Search Images Maps Play YouTube News Gmail Drive More »
Sign in
Screen reader users: click this link for accessible mode. Accessible mode has the same essential features but works better with your reader.

Patents

  1. Advanced Patent Search
Publication numberUS6052096 A
Publication typeGrant
Application numberUS 08/693,447
Publication dateApr 18, 2000
Filing dateAug 7, 1996
Priority dateAug 7, 1995
Fee statusPaid
Also published asDE69602810D1, DE69602810T2, EP0759646A1, EP0759646B1
Publication number08693447, 693447, US 6052096 A, US 6052096A, US-A-6052096, US6052096 A, US6052096A
InventorsTeruhisa Tsuru, Harufumi Mandai, Koji Shiroki, Kenji Asakura, Seiji Kanba
Original AssigneeMurata Manufacturing Co., Ltd.
Export CitationBiBTeX, EndNote, RefMan
External Links: USPTO, USPTO Assignment, Espacenet
Chip antenna
US 6052096 A
Abstract
The present invention is directed to provide a compact chip antenna for mobile communication comprising a base member which comprises either of a material having a dielectric constant ε of 1<ε<130 or a material having a relative permeability μ of 1<μ<7, at least one conductor formed on the surface of the base member and/or inside the base member, and at least one feeding terminal provided on the surface of the substrate for applying a voltage to the conductor. The conductor comprises a metal mainly containing any one of copper, nickel, silver, palladium, platinum, or gold.
Images(2)
Previous page
Next page
Claims(12)
What is claimed is:
1. A chip antenna, comprising:
a first generally planar sheet having a plurality of spaced, first conductors formed on one major surface thereof,
a second generally planar sheet having a plurality of spaced second conductors formed on one major surface thereof;
at least one generally planar additional sheet located between said first and second generally planar sheets;
said first, second and at least one generally planar additional sheet being laminated together to form an elongated structure wherein respective pairs of first and second conductors are coupled to one another through said at least one generally planar additional sheet to form respective spiral loops of a spiral antenna so that a central axis of said spiral antenna extends generally parallel to a longitudinal direction of said elongated structure;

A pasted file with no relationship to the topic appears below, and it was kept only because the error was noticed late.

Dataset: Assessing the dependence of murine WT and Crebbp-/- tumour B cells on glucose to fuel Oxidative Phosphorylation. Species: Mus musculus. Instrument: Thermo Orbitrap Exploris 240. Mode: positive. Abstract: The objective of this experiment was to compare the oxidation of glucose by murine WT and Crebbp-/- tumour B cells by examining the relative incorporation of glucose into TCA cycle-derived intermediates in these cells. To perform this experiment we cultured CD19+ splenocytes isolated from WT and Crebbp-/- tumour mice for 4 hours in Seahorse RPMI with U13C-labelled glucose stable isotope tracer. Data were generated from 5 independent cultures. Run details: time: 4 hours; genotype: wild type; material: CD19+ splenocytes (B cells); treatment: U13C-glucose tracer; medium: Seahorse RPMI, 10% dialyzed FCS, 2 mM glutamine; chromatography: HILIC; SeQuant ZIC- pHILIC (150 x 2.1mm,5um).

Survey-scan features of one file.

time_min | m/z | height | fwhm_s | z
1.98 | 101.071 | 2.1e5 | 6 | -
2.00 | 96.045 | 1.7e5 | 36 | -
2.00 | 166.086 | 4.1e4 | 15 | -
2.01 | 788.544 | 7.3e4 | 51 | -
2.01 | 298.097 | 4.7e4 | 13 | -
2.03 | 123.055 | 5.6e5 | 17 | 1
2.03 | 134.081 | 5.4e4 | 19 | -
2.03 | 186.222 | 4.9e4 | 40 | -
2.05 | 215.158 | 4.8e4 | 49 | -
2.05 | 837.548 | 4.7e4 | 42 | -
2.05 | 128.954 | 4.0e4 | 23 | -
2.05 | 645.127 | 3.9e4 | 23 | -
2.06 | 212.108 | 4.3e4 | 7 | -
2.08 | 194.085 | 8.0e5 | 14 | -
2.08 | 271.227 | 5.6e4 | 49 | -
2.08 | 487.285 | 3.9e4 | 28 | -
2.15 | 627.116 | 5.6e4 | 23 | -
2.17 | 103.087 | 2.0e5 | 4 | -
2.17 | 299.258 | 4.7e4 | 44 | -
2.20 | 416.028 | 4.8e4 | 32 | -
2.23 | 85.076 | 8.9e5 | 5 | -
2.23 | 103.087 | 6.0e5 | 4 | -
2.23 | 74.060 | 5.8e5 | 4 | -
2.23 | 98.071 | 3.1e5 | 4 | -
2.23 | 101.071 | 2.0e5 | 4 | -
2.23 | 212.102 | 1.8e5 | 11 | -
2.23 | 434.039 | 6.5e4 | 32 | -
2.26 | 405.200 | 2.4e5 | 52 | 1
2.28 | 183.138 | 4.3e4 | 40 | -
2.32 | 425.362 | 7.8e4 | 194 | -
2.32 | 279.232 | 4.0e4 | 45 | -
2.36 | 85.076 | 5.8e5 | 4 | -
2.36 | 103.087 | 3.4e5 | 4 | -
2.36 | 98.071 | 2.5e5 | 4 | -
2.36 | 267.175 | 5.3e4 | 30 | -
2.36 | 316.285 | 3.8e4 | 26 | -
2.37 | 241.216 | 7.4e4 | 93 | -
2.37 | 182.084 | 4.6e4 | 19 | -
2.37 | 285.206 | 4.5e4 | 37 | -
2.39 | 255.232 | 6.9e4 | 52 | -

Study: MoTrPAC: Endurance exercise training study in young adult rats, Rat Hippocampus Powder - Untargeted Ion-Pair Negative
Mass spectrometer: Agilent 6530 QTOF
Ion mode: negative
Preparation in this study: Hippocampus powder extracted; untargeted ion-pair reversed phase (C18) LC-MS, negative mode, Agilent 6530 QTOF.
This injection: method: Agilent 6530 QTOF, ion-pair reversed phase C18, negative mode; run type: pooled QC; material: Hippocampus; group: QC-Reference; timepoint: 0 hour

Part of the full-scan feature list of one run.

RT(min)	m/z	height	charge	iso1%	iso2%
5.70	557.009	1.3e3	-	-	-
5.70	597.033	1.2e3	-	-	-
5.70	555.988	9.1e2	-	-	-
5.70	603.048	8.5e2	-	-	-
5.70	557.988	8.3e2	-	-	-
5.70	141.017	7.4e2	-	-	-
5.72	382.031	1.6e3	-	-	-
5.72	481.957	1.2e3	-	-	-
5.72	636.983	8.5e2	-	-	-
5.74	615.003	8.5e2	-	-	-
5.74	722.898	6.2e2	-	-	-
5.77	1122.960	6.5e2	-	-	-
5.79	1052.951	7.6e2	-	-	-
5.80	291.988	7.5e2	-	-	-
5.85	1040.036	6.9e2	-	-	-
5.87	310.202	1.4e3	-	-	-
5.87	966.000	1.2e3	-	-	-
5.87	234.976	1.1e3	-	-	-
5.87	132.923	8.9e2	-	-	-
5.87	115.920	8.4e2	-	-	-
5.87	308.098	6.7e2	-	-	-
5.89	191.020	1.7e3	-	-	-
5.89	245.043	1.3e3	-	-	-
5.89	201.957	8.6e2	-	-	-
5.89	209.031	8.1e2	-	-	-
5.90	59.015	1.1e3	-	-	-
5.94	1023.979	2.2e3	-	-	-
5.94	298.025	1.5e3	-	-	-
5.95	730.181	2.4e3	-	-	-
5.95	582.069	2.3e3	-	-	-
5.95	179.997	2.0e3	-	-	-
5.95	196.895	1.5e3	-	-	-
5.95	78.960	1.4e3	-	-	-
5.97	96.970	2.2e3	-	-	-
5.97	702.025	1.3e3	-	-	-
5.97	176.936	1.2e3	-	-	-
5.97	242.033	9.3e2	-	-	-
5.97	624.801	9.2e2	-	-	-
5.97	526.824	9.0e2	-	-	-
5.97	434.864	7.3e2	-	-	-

each of said sheets being formed of a material having a permeability of 1<u<7; and
a feeding terminal coupled to one end of said spiral antenna so that said chip antenna forms a mono-pole antenna.
2. The antenna of claim 1, wherein said spaced conductors formed on said first sheet extend generally parallel to one another and said spaced conductors formed on said second sheet extend generally parallel to one another.
3. The antenna of claim 2, wherein said spaced conductors formed on said first sheet extend at an acute angle with respect to said spaced conductors formed on said second sheet.
4. The antenna of claim 3, wherein said sheets are generally rectangular in shape as viewed along the major surfaces thereof and wherein said elongated structure is generally in the shape of a rectangular parallel-piped.
5. The antenna of claim 4, wherein each of said sheets is formed of material having a dielectric constant ε of 1<ε<130.
6. The antenna of claim 1, wherein each of said sheets is formed of material having a dielectric constant ε of 1<ε<130.
7. The antenna of claim 1, wherein said conductors consist essentially of copper, nickel, silver palladium, platinum, gold or a sliver palladium alloy.
8. The antenna of claim 1, wherein said one major surface of said first planar sheet faces away from said one major surface of said second planar sheet.